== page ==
In her best-selling memoir, Mary L. Trump, President Trump’s niece, told a family story that detailed the ways in which she claims her relatives — the president among them — tricked, bullied and ultimately cheated her out of an inheritance worth tens of millions of dollars.
On Thursday, more than two months after the book was published and a little more than one month before the election, Ms. Trump told her story again — this time in a lawsuit.
The suit, filed in State Supreme Court in Manhattan, accused Mr. Trump, his sister Maryanne Trump Barry and their brother Robert Trump, who died in August, of fraud and civil conspiracy. It seeks to recover the millions of dollars Ms. Trump claims to have lost.
In its first sentence, the lawsuit says that, for the Trumps, “fraud was not just the family business — it was a way of life.” Beginning in the 1980s, the suit contends, the president and his siblings took control of the New York City real estate empire their father, Fred Trump Sr., had built and “exploited it to enrich themselves” to the detriment of everyone around them.
Ms. Trump, 55, claims to be one of her family’s victims. Her suit describes a plot against her, broken cinematically into three separate acts: “The Grift,” “The Devaluing” and “The Squeeze-Out.”
It recounts a narrative that began in 1981, when Ms. Trump’s father, Fred Trump Jr., unexpectedly died, leaving her, at age 16, with a valuable minority stake in the family empire. The story ends nearly 40 years later, when Ms. Trump says she discovered, with the help of journalists from The New York Times, that President Trump and his siblings “used their position of power to con her into signing her interests away.”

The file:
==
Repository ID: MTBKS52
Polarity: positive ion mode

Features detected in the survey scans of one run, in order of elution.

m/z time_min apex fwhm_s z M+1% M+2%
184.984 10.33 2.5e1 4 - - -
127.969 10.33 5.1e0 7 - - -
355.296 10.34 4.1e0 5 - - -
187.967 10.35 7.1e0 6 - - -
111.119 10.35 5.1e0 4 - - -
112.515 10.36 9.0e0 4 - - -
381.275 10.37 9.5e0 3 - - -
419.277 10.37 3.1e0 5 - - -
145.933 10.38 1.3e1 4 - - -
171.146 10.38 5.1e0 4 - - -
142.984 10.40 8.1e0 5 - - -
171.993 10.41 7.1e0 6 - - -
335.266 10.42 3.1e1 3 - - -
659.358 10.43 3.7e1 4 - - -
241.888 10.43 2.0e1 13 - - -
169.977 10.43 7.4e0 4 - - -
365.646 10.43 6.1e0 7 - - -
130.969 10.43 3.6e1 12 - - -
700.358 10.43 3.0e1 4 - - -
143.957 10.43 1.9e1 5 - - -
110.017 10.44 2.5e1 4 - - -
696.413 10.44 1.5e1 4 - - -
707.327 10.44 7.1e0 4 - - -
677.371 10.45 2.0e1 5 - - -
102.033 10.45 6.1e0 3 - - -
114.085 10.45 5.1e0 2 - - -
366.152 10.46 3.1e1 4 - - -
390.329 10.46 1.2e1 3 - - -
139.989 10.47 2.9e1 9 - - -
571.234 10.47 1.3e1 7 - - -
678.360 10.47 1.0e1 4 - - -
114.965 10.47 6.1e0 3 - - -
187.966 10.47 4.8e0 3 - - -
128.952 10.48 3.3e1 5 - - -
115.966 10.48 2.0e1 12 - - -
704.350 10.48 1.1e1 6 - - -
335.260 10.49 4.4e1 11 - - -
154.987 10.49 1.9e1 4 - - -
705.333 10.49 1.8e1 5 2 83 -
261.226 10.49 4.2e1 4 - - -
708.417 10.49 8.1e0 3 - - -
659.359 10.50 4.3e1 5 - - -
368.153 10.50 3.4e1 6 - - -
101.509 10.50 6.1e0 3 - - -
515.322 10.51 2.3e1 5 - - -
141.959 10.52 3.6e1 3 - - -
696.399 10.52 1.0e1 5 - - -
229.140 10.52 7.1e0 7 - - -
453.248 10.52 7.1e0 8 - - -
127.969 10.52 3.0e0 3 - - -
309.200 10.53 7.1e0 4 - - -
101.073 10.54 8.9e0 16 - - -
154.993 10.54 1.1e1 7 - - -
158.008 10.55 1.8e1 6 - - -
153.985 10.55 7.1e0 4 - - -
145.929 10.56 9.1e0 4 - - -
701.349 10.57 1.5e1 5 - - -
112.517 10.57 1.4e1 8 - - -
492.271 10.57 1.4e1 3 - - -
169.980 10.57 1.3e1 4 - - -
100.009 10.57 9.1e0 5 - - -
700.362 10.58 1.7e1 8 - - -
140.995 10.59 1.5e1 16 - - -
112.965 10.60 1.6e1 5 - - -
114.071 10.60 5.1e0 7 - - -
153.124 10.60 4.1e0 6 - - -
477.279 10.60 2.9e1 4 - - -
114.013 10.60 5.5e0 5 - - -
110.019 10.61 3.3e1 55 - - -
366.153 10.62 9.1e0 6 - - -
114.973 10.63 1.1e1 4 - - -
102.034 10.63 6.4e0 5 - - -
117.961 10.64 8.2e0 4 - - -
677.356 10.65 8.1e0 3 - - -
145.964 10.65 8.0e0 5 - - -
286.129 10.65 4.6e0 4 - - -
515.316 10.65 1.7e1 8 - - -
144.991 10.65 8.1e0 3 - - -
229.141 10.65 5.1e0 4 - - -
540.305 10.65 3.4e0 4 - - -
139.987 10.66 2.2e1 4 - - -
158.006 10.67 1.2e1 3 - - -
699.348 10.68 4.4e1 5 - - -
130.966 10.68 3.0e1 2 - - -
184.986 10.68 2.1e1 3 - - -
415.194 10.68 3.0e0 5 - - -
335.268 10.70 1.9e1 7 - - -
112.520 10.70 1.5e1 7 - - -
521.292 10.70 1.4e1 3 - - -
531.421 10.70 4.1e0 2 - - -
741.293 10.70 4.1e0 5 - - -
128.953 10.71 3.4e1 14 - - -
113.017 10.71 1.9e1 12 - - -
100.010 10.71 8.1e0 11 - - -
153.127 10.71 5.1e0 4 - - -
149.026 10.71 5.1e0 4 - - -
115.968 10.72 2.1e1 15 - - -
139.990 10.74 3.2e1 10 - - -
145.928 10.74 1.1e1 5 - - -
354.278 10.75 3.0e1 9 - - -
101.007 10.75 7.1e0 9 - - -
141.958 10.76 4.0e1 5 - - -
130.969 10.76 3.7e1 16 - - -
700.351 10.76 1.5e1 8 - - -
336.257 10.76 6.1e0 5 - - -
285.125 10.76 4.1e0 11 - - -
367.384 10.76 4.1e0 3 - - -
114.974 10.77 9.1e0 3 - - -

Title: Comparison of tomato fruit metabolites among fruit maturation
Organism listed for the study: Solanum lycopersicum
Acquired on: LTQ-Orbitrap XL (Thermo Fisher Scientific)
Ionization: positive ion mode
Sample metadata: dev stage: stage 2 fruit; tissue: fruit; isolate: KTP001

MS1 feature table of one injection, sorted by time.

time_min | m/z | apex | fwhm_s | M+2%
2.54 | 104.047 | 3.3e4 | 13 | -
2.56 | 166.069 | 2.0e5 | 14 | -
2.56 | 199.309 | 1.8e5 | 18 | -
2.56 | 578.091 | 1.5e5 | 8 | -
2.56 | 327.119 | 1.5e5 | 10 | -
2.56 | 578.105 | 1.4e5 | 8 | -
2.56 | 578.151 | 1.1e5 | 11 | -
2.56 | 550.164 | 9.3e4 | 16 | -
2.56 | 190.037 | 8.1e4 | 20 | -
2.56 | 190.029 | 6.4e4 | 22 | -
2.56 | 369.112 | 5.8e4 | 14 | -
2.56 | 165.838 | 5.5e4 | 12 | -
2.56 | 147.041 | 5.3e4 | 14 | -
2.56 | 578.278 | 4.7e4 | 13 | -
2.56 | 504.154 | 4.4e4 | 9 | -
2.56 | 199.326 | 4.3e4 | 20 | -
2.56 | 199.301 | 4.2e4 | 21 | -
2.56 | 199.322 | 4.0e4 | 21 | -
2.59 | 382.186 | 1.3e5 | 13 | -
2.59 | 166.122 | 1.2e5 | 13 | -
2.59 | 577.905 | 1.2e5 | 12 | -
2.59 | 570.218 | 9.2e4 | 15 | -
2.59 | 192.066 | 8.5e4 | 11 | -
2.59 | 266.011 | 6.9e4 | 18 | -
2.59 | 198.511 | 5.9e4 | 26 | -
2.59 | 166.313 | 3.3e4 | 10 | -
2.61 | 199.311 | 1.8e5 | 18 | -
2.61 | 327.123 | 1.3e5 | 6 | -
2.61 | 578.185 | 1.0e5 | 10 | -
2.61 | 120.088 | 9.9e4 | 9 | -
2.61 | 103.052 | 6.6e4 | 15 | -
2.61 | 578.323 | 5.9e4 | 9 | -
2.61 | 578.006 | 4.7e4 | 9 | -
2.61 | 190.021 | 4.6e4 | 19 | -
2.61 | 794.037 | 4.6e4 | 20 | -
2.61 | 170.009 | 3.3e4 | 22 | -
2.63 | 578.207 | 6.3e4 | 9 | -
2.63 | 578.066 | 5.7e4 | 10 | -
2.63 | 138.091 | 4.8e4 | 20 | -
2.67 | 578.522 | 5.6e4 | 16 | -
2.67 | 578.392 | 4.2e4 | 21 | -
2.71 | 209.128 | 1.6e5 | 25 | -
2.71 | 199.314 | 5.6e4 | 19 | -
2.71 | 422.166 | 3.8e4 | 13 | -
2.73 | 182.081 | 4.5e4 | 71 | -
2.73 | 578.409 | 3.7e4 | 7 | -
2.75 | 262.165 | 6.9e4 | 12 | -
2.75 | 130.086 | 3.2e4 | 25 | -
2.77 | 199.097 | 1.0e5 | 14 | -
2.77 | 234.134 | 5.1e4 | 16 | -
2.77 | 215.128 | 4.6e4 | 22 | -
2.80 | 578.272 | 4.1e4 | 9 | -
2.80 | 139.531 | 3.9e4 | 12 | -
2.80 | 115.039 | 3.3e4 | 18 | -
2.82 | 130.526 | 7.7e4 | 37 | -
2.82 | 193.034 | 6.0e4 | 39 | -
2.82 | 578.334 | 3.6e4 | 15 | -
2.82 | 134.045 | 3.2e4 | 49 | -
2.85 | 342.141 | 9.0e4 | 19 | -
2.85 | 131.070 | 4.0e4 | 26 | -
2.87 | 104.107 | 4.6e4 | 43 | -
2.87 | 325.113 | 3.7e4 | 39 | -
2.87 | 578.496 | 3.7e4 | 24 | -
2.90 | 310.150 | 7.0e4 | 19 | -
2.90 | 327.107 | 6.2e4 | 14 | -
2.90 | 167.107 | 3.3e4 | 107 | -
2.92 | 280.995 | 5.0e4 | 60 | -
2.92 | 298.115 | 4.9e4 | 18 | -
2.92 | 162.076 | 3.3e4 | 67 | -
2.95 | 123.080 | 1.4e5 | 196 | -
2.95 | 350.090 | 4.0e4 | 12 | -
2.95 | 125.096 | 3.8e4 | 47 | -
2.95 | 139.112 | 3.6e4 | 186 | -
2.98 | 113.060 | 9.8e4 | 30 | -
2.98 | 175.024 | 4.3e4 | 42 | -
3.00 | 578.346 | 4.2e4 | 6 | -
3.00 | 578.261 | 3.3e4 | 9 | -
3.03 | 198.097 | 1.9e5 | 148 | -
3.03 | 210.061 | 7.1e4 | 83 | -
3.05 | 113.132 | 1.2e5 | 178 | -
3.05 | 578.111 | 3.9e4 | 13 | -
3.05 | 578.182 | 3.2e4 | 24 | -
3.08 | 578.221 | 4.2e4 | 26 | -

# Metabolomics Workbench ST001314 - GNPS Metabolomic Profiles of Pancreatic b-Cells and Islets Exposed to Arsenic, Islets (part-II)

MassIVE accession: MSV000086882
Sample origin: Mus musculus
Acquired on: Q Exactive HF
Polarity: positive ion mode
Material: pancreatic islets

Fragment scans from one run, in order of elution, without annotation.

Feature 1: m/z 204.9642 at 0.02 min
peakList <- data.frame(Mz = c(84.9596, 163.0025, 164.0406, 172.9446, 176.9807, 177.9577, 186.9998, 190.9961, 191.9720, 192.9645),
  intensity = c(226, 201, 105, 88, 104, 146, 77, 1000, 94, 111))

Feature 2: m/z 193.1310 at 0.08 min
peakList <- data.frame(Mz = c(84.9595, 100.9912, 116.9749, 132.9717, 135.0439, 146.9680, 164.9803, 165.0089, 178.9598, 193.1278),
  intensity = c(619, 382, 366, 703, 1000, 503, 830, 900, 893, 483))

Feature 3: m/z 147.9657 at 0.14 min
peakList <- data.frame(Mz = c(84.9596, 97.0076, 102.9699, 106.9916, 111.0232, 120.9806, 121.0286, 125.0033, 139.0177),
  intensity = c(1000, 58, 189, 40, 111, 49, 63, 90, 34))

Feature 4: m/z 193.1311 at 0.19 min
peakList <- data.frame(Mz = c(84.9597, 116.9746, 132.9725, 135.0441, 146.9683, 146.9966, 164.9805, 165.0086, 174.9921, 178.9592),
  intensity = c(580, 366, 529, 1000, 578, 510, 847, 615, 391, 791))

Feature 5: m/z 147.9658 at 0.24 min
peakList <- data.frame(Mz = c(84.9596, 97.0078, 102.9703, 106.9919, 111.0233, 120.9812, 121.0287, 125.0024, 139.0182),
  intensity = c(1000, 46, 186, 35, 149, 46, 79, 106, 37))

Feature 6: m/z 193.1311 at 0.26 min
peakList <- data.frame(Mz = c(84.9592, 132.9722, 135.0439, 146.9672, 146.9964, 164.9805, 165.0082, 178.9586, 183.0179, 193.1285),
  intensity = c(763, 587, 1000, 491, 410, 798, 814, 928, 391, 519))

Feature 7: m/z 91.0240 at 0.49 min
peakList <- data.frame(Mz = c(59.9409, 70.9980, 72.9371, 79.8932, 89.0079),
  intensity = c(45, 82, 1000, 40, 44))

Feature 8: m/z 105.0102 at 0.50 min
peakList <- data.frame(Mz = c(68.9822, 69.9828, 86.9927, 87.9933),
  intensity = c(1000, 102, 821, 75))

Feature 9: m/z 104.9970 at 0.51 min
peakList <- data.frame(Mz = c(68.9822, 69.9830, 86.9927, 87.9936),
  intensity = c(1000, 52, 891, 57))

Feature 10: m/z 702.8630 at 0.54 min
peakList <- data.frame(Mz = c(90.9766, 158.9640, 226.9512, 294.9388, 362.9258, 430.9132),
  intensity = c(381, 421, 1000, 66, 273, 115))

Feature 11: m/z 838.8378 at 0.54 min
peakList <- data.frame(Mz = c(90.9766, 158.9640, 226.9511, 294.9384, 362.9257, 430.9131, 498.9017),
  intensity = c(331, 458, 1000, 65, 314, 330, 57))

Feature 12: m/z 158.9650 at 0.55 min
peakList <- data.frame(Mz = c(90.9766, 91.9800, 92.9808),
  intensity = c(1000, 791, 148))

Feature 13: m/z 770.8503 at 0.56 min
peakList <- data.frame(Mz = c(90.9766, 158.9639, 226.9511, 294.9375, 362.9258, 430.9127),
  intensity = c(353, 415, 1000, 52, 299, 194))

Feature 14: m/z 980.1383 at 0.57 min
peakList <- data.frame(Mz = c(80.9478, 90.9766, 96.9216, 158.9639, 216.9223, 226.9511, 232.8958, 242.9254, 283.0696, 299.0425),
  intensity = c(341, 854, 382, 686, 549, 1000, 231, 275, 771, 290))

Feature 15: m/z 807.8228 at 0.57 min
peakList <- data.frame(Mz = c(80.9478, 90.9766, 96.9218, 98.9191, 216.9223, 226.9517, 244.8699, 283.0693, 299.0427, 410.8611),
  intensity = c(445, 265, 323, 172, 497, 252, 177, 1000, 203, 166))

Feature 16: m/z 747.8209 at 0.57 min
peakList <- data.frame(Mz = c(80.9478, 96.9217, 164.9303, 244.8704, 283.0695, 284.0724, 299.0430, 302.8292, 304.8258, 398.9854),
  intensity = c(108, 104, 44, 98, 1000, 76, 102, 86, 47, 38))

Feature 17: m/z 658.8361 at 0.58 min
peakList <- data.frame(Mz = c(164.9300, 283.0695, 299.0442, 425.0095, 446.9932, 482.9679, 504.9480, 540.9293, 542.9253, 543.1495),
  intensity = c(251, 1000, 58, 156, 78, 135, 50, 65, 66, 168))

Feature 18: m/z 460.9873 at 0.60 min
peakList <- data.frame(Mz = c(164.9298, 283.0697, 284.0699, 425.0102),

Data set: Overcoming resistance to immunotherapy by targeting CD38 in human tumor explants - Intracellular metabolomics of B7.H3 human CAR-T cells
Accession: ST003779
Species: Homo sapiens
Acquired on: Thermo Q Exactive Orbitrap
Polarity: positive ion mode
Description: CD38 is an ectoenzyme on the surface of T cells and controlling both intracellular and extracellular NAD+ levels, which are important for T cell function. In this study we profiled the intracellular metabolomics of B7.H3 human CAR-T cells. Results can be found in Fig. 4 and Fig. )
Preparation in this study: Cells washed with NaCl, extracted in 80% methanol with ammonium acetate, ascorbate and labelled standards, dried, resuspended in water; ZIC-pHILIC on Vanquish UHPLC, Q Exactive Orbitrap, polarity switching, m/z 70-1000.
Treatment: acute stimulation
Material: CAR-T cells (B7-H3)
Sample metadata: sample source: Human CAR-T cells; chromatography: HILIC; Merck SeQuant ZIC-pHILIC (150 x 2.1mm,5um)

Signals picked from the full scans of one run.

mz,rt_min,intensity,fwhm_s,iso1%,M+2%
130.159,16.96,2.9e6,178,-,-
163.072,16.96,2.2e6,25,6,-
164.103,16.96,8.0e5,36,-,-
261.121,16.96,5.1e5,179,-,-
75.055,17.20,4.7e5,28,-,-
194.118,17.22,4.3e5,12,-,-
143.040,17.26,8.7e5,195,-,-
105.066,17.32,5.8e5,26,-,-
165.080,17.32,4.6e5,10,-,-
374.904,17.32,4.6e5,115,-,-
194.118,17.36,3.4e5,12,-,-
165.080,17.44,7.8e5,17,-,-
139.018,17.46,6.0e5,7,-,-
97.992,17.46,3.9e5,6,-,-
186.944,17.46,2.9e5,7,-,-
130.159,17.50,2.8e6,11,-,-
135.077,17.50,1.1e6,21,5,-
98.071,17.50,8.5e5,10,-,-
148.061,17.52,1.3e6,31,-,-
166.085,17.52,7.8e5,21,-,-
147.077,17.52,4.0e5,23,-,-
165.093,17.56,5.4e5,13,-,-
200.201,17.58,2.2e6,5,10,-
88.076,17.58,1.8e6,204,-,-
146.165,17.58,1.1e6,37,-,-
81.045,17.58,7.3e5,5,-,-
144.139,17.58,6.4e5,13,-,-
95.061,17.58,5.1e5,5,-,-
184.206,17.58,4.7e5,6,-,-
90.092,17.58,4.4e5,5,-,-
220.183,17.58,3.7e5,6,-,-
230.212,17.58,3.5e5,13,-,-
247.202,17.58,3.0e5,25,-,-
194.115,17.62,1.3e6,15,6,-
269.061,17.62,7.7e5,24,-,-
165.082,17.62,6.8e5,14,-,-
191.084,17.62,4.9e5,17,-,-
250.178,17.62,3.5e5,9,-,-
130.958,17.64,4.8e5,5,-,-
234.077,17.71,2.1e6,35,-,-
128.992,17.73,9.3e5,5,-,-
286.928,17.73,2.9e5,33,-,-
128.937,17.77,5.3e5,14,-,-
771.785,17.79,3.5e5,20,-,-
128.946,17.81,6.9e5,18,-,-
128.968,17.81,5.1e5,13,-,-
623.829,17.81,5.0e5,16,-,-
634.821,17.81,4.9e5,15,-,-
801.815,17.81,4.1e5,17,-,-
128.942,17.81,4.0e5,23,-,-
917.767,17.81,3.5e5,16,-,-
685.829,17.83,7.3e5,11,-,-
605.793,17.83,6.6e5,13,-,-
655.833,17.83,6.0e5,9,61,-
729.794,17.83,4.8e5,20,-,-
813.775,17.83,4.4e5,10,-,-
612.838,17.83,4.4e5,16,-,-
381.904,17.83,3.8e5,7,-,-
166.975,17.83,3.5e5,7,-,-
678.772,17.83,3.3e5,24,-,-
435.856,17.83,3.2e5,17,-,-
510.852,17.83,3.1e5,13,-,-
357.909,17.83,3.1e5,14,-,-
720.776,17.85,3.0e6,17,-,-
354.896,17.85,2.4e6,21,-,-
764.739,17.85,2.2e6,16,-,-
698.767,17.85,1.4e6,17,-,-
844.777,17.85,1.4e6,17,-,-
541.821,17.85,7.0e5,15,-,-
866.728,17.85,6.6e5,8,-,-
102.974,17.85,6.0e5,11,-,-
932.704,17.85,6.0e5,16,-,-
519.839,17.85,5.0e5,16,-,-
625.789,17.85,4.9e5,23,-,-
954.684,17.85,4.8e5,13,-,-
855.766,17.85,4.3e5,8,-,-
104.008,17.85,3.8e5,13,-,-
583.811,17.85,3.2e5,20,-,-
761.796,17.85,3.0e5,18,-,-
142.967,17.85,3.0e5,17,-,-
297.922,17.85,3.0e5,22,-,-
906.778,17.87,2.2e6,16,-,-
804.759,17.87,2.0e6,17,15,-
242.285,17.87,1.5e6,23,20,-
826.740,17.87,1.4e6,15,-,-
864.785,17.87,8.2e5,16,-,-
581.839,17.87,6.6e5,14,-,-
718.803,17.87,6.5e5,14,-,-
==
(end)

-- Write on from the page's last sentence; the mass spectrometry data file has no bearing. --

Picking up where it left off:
The White House has previously cast doubt on Ms. Trump’s book, which contains similar allegations, and has said the memoir was “in Ms. Trump’s own financial interest.”
Lawyers for the president and Robert Trump were not immediately available for comment. Ms. Trump Barry also did not immediately return a telephone call from a reporter.
The family lawsuit was the latest legal action to make claims against the president in his personal capacity. Earlier this month, the Justice Department moved to assume responsibility for defending Mr. Trump against a defamation suit brought against him by the writer E. Jean Carroll, who has alleged he raped her in a Manhattan department store in the 1990s.
In August, the New York attorney general’s office revealed in court papers that it had intensified an investigation into whether Mr. Trump and the Trump Organization had committed fraud by overstating assets to get loans and tax benefits.
In a statement issued by her lawyer, Roberta Kaplan, Ms. Trump said her family had betrayed her by “working together in secret to steal from me” and by “conning me into giving everything away for a fraction of its true value.”
“I am bringing this case,” she added, “to hold them accountable and to recover what is rightfully mine.”
When Fred Trump Jr., the president’s older brother, died from an alcohol-induced heart attack in the early 1980s, he left Ms. Trump, his daughter, a profitable portfolio that included a stake in nearly 1.8 million square feet of prime Trump family real estate in Brooklyn and a portion of a group of property partnerships known as the Midland Associates Group.